RATCHABURI PROVINCE, Thailand: Two baby Sumatran orangutans rescued by border officials who foiled a bid to smuggle them into Thailand arrived at a wildlife centre on Wednesday (Sep 13), to stay until Indonesia decides on their return, officials said.

Let out of their cage, the new arrivals rubbed noses with another pair of baby orangutans already resident at the centre. They received a bath before exploring their new surroundings, holding onto each other all the while.

Let out of their cage, the new arrivals rubbed noses with another pair of baby orangutans already resident at the centre. (Image: Reuters)

“Because they are still small, we have to keep these two inside a nursery enclosure as they need close attention,” said Banpot Maleehuan, director of the Khao Pratab Chang Wildlife Breeding Center in central Thailand.

The two-year-old animals, one male and one female, will live at the centre until a court case is completed and Indonesia decides whether to take them back, he added.

The primates were among a group of animals rescued in June at the Padang Besar customs checkpoint on the border with Malaysia. A Malaysian national was arrested for attempting to smuggle them, media said.

The two-year-olds received a bath before exploring their new surroundings, holding onto each other all the while. (Photo: Reuters)

Maleehuan said their goal is to give the two animals an environment like their own.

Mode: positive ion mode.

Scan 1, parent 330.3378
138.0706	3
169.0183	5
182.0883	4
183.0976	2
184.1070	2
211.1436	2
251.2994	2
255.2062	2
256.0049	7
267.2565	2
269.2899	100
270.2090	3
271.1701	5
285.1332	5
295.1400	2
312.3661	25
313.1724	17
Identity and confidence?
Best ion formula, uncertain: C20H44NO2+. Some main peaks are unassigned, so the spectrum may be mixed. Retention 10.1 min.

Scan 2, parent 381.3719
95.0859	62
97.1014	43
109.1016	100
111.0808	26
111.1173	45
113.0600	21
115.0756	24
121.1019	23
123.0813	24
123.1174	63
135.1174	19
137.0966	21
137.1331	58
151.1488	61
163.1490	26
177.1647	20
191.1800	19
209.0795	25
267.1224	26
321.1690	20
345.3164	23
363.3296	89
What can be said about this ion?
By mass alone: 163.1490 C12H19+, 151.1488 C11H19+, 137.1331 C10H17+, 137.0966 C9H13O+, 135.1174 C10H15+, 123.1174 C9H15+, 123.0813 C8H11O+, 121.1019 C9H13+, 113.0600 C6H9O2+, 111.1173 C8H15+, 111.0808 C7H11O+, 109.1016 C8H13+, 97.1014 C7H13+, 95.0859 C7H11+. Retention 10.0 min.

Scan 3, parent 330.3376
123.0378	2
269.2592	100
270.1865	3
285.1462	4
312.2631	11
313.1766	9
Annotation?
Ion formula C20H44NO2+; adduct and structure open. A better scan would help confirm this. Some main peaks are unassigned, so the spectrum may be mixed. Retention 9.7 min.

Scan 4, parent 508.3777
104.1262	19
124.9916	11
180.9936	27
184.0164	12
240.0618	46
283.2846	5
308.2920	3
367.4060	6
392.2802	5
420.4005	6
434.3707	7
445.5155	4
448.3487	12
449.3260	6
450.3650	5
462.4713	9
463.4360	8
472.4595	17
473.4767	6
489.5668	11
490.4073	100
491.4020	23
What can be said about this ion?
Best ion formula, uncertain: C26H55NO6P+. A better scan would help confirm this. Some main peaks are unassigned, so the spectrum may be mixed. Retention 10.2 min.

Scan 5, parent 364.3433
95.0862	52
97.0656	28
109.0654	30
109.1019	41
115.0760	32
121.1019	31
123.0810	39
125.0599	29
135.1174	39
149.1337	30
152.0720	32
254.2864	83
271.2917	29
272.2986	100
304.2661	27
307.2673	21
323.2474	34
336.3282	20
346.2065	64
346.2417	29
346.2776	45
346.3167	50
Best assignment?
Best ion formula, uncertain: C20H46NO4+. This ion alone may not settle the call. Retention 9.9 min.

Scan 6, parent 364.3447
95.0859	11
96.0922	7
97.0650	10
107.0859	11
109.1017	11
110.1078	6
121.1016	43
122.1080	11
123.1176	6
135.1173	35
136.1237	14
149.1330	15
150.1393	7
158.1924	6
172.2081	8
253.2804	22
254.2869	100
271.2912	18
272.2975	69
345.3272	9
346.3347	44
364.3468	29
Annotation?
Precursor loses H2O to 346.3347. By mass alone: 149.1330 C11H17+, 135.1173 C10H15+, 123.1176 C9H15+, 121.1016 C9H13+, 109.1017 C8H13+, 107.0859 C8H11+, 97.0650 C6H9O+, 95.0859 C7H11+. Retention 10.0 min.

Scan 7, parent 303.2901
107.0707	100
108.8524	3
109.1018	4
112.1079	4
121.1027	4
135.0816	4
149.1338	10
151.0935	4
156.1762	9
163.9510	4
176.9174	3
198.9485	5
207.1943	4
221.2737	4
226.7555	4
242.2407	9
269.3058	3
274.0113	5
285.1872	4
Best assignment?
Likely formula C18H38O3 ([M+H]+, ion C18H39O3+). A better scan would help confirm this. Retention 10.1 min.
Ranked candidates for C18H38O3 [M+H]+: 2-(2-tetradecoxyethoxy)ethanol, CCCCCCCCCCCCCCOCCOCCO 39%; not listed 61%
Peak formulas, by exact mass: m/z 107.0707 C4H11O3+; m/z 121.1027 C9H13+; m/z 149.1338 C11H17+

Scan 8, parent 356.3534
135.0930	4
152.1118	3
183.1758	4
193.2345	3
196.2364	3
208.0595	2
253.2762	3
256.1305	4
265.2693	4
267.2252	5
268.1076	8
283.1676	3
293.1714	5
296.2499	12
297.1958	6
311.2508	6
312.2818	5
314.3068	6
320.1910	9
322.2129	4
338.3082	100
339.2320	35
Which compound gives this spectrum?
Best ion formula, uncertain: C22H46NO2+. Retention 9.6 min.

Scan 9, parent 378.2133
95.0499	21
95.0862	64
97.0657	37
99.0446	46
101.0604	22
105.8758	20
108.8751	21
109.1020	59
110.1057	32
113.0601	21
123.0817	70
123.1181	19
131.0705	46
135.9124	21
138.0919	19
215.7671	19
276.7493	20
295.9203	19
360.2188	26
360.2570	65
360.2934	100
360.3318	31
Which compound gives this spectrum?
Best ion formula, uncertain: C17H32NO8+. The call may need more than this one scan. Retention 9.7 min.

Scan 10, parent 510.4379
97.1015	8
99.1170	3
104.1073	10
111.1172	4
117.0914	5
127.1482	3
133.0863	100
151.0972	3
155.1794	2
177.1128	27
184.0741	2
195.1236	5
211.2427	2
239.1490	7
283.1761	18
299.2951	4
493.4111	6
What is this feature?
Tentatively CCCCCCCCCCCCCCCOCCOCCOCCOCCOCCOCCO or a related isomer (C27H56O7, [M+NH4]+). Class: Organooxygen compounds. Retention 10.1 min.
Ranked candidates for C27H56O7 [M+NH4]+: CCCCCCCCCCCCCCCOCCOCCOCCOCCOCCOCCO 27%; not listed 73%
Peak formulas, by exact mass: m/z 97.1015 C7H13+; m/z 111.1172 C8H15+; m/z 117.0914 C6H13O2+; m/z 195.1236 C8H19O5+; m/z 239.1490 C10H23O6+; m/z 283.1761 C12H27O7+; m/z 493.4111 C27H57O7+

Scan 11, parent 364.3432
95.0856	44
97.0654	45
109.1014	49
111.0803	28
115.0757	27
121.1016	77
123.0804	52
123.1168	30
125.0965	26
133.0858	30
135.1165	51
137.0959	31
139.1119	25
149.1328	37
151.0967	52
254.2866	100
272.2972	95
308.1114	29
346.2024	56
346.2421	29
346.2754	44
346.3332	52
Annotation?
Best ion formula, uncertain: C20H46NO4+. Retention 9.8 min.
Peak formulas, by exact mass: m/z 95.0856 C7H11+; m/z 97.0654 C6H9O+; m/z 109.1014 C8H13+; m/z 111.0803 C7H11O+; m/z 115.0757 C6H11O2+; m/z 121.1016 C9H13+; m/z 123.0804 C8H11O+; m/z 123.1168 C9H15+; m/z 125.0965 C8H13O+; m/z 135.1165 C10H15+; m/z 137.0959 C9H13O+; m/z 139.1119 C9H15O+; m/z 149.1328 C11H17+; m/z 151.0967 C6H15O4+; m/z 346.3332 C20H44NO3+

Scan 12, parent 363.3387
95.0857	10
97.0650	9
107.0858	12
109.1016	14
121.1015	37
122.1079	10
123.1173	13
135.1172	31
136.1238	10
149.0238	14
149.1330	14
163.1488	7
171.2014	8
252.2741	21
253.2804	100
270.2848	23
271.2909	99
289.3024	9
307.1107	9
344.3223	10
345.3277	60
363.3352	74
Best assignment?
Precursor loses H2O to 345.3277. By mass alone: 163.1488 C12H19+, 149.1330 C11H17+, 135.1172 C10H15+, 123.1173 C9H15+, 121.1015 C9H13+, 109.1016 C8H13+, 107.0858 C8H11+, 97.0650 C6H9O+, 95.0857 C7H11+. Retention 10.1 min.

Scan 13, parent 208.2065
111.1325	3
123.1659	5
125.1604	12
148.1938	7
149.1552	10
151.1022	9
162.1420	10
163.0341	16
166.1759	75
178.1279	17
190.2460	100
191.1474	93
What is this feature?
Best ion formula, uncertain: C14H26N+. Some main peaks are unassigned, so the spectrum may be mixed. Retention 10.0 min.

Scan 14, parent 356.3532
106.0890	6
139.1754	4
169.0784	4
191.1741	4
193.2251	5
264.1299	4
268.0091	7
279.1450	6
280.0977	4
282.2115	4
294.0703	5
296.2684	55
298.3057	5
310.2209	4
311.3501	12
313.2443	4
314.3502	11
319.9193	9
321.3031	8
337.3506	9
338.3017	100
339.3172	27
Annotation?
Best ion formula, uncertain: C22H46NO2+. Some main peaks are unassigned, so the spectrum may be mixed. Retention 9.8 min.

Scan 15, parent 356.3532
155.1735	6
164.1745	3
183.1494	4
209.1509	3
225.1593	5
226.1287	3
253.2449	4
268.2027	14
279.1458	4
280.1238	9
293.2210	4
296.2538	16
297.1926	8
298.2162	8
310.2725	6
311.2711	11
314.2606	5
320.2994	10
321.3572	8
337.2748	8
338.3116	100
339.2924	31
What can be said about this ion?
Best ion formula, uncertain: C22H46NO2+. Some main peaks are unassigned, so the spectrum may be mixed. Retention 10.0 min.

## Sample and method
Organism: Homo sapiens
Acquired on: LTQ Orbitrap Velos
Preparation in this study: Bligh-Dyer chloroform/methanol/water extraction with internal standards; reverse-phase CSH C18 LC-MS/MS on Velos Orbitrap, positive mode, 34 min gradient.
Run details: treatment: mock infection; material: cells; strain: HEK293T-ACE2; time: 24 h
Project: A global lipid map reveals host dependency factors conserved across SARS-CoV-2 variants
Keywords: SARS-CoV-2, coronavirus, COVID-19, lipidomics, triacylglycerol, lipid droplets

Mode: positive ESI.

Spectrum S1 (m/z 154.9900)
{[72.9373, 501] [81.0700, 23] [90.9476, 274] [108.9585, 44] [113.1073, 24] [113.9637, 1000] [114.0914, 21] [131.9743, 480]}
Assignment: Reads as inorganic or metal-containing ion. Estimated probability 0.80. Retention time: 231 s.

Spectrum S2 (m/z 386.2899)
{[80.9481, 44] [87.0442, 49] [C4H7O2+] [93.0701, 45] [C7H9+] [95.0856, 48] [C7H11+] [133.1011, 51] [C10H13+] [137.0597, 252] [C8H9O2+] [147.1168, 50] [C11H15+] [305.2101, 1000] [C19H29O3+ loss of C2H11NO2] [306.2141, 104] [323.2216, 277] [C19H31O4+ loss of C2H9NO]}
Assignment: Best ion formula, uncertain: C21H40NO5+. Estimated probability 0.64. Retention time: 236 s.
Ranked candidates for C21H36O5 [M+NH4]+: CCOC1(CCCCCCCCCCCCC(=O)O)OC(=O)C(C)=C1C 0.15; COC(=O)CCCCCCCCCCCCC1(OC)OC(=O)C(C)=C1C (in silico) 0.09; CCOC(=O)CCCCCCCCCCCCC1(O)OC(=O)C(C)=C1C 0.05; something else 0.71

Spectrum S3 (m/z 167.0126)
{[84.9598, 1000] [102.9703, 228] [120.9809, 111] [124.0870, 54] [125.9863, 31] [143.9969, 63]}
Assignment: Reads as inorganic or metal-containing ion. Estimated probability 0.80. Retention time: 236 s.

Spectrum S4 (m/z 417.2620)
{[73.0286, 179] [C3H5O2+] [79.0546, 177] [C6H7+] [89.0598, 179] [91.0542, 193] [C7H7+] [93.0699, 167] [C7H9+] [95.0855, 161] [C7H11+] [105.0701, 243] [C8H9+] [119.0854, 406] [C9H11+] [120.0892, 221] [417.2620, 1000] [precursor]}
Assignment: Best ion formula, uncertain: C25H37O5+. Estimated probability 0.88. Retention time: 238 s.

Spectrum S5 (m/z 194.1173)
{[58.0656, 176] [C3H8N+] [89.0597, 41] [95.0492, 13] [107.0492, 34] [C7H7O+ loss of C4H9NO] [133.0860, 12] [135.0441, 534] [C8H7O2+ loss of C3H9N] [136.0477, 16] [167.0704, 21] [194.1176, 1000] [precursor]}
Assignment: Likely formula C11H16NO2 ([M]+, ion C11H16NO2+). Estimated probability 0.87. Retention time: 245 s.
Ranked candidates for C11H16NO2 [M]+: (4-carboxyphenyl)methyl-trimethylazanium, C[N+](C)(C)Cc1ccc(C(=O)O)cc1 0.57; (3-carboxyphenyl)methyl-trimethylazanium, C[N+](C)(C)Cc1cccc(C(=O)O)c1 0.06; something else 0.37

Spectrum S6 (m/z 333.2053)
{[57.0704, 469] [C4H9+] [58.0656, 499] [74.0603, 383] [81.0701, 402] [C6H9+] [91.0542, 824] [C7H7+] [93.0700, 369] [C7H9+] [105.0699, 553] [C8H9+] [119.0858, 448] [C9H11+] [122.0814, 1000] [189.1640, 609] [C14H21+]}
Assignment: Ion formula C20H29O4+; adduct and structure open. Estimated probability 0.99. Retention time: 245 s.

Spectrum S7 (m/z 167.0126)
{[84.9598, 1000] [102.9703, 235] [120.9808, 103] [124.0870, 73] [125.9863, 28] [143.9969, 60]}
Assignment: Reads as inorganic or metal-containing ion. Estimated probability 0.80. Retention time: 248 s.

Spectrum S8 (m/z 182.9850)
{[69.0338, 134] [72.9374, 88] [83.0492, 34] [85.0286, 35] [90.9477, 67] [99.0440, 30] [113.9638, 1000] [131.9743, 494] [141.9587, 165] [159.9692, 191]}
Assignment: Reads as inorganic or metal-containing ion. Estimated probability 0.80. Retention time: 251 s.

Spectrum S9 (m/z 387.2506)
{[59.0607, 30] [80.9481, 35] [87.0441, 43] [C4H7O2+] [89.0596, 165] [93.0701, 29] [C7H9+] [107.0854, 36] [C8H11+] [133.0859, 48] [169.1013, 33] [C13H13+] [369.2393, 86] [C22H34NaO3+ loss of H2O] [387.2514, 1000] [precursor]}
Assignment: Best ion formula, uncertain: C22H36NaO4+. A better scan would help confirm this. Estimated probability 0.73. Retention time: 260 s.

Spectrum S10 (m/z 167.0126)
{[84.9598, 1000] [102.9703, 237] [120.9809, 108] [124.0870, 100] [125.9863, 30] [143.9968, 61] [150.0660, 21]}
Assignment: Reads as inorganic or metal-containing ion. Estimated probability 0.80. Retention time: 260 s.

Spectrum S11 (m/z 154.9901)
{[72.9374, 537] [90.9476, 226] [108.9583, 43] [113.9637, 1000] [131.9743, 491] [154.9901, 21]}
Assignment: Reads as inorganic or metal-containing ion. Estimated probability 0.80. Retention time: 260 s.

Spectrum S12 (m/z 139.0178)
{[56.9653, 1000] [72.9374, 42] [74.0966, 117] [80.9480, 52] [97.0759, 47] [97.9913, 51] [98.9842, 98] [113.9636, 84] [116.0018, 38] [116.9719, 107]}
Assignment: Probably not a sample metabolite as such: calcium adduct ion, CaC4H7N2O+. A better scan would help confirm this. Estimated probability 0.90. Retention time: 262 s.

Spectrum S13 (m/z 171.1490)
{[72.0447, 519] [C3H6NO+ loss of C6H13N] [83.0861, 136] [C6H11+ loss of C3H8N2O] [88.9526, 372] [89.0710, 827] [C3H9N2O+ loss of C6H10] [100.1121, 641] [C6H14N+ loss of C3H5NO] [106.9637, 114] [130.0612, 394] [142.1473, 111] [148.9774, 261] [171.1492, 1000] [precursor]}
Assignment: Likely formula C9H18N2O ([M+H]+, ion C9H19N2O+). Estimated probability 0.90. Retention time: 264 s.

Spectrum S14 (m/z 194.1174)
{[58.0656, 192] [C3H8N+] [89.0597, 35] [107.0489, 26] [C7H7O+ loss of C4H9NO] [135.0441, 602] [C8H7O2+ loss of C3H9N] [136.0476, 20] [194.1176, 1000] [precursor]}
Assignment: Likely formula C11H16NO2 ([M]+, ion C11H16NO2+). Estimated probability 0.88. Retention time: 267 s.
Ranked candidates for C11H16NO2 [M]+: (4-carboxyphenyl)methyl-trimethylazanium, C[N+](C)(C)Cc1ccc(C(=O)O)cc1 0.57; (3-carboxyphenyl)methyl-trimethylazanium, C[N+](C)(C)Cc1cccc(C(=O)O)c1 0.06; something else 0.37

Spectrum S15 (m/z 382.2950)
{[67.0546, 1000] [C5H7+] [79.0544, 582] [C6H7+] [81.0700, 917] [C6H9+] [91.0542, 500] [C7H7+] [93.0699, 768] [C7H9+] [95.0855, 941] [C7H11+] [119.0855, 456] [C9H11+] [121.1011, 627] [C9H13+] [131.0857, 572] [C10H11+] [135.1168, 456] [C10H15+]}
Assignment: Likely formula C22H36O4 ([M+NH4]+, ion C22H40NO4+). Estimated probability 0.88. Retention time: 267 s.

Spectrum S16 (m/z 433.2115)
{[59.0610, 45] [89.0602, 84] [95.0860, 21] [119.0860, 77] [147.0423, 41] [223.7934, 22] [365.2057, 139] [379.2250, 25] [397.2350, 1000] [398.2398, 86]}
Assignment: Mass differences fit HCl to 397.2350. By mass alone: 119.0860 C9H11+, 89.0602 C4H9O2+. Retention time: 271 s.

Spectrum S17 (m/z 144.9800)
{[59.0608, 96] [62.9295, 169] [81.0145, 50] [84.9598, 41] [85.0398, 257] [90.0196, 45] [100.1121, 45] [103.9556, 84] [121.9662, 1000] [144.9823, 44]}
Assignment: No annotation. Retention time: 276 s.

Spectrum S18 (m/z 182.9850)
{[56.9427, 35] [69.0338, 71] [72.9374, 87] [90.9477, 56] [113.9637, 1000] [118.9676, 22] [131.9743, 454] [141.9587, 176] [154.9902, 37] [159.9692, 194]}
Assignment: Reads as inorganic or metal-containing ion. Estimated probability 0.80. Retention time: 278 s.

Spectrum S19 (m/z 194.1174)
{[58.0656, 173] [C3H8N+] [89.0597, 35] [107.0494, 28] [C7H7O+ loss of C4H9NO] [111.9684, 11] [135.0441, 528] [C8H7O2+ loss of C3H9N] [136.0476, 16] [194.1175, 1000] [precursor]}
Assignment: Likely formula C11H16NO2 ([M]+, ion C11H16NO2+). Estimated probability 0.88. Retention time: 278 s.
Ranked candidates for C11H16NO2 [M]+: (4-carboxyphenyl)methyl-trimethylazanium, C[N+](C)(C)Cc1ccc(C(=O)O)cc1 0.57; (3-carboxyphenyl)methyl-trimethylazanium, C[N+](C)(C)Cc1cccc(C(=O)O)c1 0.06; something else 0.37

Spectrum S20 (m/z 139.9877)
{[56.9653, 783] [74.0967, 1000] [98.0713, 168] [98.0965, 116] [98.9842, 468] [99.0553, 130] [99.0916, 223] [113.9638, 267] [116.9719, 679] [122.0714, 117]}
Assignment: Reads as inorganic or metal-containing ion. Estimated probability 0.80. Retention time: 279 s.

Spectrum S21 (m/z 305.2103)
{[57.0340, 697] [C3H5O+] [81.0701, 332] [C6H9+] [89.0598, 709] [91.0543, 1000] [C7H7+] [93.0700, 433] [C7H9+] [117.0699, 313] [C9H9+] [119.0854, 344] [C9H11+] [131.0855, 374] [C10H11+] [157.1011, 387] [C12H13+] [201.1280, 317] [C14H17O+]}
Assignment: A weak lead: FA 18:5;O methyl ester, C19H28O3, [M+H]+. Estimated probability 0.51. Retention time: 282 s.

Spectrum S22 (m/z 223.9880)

“We try to let them live as close to their natural surrounding as much as possible, especially their food and habitat,” he said. “Apart from their caretaker, we will not let them stay close to a human or get familiar with humans.

“Once they grow a bit older, we’ll move them to a bigger enclosure and not let people go in apart from the caretaker.”

Orangutans, the world’s largest tree-climbing mammals, are classified as critically endangered by the Convention on International Trade in Endangered Species (CITES).

They are native to Indonesia and Malaysia, and around 60,000 are left in the rainforests of Borneo and Sumatra, the World Wildlife Fund (WWF) estimates, down from around 230,000 animals a century ago.

Deforestation and land clearing for pulp, paper and palm oil plantations has depleted the habitat of orangutans, which means “person of the forest” in Malay. Fires are often set by companies to clear the land.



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